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    #1

    the position of "respectively" and

    Dear teachers,

    Please help me with this language issue. If I want to add "respectively" to the sentence of "They have two children aged six and nine", then will all the following versions be right?

    1. They have two children aged six and nine respectively.

    2. They have two children respectively aged six and nine.

    3. They have two children aged respectively six and nine.

    The original sentence of "They have two children aged six and nine" is taken from Oxford Advanced Learner's Dictionary. And in this dictionary at the entry of "respectively" there is an example going "Julie and Mark, aged 17 and 19 respectively". So, I think Version 1 is correct. But I am not sure of Versions 2 and 3. Are they both also correct? I consulted my Collins COBUILD English Usage Dictionary but got nothing useful in this regard.

    Besides, if I add another two words "who are" to the original sentence and say "They have two children who are aged six and nine respectively", does this new version sound natural to your native ear? Do you native speakers of English think this addition of "who are" is totally unnecessary in this situation?

    Please help me with this language issue. Thanks.

  1. teechar's Avatar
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    #2

    Re: the position of "respectively" and

    Quote Originally Posted by ohmyrichard View Post
    Dear teachers,

    Please help me with this language issue. If I want to add "respectively" to the sentence of "They have two children aged six and nine", then will all the following versions be right?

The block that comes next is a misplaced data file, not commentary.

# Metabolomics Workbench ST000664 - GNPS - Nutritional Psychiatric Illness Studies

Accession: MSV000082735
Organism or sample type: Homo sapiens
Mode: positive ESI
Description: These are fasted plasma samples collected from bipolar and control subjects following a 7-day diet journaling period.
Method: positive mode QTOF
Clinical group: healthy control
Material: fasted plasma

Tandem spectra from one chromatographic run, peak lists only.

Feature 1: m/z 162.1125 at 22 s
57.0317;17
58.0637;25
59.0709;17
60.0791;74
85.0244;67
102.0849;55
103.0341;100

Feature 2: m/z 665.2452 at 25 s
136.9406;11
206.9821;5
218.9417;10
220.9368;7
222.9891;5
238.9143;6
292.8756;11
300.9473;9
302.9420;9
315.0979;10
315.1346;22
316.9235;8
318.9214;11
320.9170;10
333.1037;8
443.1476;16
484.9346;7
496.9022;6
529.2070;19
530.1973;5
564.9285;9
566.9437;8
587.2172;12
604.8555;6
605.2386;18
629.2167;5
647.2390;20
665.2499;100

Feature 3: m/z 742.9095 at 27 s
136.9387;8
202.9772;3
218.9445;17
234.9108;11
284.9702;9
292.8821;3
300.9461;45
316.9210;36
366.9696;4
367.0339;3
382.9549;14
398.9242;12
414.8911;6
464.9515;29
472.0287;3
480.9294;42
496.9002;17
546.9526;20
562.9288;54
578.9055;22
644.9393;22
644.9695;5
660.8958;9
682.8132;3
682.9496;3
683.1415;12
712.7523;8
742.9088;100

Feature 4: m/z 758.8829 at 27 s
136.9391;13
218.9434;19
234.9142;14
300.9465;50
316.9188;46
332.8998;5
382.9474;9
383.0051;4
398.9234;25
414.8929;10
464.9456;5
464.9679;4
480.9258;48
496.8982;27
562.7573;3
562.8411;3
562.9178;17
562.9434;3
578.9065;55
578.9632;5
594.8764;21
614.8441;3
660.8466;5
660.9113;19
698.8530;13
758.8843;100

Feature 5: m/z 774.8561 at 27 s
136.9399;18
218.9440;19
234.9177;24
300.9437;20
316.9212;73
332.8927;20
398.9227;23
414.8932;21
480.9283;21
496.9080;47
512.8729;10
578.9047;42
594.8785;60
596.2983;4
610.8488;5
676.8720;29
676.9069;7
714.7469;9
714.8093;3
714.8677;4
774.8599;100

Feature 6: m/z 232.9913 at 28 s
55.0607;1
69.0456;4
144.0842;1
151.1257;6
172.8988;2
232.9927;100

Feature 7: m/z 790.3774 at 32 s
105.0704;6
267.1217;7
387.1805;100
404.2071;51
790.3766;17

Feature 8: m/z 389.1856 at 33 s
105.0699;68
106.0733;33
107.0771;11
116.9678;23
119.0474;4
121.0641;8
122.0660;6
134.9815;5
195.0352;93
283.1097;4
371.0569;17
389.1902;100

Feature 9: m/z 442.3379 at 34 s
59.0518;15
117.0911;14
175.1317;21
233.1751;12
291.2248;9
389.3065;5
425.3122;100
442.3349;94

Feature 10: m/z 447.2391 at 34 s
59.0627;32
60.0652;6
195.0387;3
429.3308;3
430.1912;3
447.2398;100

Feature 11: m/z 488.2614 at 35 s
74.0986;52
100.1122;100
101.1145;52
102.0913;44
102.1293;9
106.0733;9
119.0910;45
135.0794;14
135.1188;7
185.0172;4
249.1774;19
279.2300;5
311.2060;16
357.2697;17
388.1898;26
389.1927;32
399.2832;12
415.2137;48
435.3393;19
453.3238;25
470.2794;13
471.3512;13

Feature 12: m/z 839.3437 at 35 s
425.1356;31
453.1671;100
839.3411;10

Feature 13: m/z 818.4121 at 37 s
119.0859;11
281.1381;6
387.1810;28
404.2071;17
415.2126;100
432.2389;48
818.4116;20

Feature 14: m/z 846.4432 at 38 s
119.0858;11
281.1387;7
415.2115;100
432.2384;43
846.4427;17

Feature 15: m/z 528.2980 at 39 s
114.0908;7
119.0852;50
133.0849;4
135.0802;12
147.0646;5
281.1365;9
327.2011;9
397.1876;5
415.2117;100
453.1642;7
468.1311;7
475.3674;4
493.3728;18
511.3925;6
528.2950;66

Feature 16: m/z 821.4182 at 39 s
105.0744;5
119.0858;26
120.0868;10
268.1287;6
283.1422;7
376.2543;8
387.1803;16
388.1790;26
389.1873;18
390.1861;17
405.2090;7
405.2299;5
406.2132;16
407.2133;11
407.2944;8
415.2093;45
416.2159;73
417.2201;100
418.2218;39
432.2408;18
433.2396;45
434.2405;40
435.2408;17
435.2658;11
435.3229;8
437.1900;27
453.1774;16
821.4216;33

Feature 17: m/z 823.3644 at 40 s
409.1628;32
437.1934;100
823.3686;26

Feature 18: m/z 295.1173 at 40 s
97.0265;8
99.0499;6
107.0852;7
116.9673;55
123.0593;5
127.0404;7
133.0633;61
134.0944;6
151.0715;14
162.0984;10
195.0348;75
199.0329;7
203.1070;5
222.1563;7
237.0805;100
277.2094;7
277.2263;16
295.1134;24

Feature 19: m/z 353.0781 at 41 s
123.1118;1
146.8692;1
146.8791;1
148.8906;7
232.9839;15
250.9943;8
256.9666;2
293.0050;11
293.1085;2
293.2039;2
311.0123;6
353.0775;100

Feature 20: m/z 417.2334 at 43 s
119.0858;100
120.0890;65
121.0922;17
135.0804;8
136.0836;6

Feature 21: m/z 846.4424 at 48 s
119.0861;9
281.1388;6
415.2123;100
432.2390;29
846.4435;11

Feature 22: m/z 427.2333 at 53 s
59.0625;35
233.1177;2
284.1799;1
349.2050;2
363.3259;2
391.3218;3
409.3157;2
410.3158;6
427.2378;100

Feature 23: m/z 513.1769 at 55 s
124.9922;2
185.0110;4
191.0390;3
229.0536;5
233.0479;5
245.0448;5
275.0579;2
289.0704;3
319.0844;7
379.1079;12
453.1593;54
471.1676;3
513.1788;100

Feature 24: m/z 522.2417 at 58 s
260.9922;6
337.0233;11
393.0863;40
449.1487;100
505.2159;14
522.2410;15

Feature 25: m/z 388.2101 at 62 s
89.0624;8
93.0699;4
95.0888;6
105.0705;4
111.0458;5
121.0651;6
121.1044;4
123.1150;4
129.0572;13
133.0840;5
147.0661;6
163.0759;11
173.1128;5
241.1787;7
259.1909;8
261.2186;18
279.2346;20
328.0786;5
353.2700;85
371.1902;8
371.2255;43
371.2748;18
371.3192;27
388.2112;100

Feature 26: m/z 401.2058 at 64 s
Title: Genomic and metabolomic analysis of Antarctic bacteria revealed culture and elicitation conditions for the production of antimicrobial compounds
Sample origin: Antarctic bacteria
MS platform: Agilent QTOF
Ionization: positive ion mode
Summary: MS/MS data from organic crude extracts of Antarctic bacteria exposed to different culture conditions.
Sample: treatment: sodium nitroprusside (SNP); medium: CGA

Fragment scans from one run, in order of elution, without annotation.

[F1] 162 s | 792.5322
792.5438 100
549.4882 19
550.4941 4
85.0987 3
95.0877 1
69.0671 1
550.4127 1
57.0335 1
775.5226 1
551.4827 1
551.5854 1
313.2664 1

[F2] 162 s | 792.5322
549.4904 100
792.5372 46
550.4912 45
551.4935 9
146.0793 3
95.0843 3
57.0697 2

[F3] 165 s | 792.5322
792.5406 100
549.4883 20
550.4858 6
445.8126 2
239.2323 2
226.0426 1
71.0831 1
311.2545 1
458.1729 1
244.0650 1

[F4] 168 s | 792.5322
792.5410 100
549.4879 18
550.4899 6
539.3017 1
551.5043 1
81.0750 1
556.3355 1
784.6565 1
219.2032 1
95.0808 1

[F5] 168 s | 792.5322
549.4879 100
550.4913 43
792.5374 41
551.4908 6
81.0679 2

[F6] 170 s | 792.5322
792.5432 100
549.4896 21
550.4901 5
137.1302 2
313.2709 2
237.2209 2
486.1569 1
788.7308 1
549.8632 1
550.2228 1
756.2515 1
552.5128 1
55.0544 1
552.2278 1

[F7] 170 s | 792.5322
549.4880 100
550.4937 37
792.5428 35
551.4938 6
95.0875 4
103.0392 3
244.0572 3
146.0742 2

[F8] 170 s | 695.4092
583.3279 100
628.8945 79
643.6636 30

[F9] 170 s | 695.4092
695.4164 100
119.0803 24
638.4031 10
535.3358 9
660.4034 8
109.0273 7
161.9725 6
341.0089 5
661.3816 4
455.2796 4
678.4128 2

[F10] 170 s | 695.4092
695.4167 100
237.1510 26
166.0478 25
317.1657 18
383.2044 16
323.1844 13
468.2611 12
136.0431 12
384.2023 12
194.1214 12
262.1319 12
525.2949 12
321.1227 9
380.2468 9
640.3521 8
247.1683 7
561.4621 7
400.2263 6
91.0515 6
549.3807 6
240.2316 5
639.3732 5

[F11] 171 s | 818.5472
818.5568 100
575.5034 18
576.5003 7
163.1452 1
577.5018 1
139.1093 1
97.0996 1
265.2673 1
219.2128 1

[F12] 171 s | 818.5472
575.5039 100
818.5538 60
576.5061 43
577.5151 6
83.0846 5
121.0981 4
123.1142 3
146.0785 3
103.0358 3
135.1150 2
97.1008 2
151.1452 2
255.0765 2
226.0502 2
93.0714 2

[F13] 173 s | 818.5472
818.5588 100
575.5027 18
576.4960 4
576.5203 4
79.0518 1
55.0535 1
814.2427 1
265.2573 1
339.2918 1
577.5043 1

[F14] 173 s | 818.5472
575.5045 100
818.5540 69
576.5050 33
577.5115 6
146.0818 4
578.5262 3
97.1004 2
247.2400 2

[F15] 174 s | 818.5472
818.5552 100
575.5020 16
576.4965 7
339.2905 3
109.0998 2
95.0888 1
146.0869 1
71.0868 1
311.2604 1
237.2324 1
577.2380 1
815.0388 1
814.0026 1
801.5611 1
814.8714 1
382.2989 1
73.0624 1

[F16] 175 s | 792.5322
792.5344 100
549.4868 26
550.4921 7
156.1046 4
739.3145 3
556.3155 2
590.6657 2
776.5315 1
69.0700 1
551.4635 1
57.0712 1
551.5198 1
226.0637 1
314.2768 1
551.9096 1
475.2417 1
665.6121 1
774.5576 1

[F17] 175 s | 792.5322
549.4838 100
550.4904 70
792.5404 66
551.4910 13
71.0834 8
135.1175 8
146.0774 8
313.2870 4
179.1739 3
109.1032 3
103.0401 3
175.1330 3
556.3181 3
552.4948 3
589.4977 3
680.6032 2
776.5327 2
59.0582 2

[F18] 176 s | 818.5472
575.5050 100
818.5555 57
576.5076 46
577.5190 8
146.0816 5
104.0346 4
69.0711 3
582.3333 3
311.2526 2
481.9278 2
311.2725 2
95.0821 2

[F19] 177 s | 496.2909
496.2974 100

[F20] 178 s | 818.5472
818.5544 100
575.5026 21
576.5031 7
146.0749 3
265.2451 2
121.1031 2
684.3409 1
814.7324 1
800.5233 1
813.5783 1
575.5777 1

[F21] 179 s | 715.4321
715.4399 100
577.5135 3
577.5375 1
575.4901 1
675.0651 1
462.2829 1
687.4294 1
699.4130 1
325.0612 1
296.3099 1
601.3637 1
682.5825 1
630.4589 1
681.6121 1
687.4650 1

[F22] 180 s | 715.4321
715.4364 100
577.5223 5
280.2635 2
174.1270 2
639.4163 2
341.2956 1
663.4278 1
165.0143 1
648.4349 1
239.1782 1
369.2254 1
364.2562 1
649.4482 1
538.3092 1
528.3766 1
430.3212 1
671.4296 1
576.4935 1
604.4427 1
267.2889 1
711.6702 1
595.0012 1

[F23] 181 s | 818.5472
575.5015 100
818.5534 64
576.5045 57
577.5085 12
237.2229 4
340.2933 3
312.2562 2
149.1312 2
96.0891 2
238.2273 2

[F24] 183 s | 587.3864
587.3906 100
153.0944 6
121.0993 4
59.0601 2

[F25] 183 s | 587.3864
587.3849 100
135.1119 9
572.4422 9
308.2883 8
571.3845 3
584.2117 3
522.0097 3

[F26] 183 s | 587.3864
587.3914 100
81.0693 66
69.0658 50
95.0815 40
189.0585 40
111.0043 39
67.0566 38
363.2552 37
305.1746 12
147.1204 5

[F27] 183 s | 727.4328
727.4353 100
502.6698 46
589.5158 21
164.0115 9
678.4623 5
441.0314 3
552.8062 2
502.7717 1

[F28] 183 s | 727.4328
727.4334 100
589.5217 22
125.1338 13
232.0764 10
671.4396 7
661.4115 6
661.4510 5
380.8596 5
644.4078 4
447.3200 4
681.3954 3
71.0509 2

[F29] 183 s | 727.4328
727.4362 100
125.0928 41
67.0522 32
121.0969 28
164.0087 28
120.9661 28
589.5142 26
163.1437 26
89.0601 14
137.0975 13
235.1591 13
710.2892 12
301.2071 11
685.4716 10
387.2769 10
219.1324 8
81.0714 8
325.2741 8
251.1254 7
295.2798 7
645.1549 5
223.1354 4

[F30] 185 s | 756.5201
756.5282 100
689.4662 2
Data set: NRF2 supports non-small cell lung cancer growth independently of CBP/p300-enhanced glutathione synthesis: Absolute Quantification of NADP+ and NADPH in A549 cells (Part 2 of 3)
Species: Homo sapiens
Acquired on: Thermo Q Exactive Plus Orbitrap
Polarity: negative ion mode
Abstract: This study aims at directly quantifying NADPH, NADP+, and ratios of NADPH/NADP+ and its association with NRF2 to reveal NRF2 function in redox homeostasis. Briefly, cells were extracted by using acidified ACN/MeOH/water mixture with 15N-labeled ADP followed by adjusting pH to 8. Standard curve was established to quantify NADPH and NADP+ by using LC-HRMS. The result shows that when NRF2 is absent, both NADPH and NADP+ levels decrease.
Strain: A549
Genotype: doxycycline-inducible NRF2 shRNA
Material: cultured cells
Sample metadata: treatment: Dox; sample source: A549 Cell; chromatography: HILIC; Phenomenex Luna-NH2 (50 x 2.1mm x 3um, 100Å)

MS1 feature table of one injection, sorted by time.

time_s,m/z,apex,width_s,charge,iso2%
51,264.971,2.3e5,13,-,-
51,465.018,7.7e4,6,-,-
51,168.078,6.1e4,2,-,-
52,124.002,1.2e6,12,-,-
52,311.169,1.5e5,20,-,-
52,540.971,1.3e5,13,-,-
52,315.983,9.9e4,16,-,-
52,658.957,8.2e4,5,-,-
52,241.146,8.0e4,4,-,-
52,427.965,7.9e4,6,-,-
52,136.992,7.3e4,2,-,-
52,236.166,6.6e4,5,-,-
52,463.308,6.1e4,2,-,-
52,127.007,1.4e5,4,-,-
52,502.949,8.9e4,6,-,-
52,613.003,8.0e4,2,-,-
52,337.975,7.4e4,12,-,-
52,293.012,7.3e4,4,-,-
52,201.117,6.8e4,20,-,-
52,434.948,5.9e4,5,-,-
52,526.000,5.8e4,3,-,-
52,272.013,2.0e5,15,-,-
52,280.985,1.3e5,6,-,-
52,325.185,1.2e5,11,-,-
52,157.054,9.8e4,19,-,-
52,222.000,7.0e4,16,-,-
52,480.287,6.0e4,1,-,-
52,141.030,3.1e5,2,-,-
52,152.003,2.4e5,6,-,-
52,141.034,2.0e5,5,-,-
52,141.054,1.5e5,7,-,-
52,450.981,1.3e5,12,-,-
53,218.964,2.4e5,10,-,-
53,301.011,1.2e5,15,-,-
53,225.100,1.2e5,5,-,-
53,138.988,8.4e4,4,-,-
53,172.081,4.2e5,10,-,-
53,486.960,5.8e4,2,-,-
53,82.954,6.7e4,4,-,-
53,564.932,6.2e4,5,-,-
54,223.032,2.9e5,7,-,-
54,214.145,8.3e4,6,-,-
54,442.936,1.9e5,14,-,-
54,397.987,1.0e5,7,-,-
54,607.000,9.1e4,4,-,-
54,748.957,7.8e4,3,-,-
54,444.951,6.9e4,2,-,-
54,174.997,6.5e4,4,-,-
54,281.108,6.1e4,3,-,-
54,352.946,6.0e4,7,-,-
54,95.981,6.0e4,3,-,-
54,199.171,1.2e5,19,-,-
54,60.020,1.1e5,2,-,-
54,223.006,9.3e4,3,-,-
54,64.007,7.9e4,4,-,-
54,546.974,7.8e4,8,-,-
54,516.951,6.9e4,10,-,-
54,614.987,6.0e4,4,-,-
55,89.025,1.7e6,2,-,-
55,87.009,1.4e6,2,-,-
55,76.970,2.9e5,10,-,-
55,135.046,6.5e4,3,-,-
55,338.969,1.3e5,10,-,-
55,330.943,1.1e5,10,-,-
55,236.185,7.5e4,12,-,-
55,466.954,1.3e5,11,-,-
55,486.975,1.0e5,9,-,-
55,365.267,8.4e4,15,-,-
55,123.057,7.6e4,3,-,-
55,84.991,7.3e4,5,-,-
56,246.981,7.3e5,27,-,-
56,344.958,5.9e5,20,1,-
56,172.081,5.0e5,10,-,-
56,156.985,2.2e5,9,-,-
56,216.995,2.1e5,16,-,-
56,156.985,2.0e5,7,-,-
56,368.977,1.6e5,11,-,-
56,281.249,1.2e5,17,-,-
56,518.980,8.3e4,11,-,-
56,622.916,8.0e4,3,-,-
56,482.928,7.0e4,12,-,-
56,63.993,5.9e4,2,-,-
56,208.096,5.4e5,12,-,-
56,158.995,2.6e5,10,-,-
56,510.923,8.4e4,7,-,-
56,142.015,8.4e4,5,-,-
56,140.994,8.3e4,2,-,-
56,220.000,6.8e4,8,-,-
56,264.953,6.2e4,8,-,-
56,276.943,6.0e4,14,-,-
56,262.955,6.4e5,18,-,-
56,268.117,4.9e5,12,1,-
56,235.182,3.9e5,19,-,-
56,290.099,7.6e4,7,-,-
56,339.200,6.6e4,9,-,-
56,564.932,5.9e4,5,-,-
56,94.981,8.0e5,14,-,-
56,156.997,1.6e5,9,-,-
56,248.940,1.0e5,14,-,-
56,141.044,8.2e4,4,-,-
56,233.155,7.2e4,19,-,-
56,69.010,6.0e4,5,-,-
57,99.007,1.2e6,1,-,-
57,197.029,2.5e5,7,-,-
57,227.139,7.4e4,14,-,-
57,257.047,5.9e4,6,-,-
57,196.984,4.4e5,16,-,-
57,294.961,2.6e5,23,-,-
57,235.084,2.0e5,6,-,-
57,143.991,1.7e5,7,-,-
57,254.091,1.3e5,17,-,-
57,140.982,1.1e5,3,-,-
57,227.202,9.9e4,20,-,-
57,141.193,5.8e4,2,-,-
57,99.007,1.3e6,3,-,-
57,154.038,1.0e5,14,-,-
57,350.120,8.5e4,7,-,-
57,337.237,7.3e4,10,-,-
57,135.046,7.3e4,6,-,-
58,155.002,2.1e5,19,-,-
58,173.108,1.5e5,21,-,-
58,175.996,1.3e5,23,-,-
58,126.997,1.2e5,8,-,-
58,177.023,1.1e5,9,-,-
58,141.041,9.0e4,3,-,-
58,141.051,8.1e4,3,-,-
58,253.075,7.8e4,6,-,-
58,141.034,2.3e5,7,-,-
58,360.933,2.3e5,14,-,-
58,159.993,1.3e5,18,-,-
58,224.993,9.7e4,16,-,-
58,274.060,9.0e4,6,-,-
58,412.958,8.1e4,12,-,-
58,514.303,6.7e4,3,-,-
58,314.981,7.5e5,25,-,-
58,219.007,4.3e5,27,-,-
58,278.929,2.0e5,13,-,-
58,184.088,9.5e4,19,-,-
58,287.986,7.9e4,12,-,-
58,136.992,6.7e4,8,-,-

1. They have two children aged six and nine respectively.

    2. They have two children respectively aged six and nine.

    3. They have two children aged respectively six and nine.

    The original sentence of "They have two children aged six and nine" is taken from Oxford Advanced Learner's Dictionary. And in this dictionary at the entry of "respectively" there is an example going "Julie and Mark, aged 17 and 19 respectively". So, I think Version 1 is correct. But I am not sure of Versions 2 and 3. Are they both also correct? I consulted my Collins COBUILD English Usage Dictionary but got nothing useful in this regard.
    The adverb "respectively" means "in the order already mentioned" and is used to avoid potential confusion.
    In your example "They have two children", there is no order already mentioned, so "respectively" wouldn't work in any of your sentences.

    In the Oxford Dictionary sentence you referred to, "respectively" clarifies the meaning. Julie is 17 and Mark is 19 because Julie is mentioned first and Mark is mentioned second (17 is mentioned first and 19 is mentioned second).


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    #3

    Re: the position of "respectively" and

    Quote Originally Posted by teechar View Post
    The adverb "respectively" means "in the order already mentioned" and is used to avoid potential confusion.
    In your example "They have two children", there is no order already mentioned, so "respectively" wouldn't work in any of your sentences.

    In the Oxford Dictionary sentence you referred to, "respectively" clarifies the meaning. Julie is 17 and Mark is 19 because Julie is mentioned first and Mark is mentioned second (17 is mentioned first and 19 is mentioned second).

    Thanks a lot, teechar.

    Sorry, I haven't thought deeply enough to figure out the reason why the sentence of "They have two children aged six and nine" hasn't used "respectively" and why "Julie and Mark, aged 17 and 19 respectively" need "respectively" to avoid potential confusion.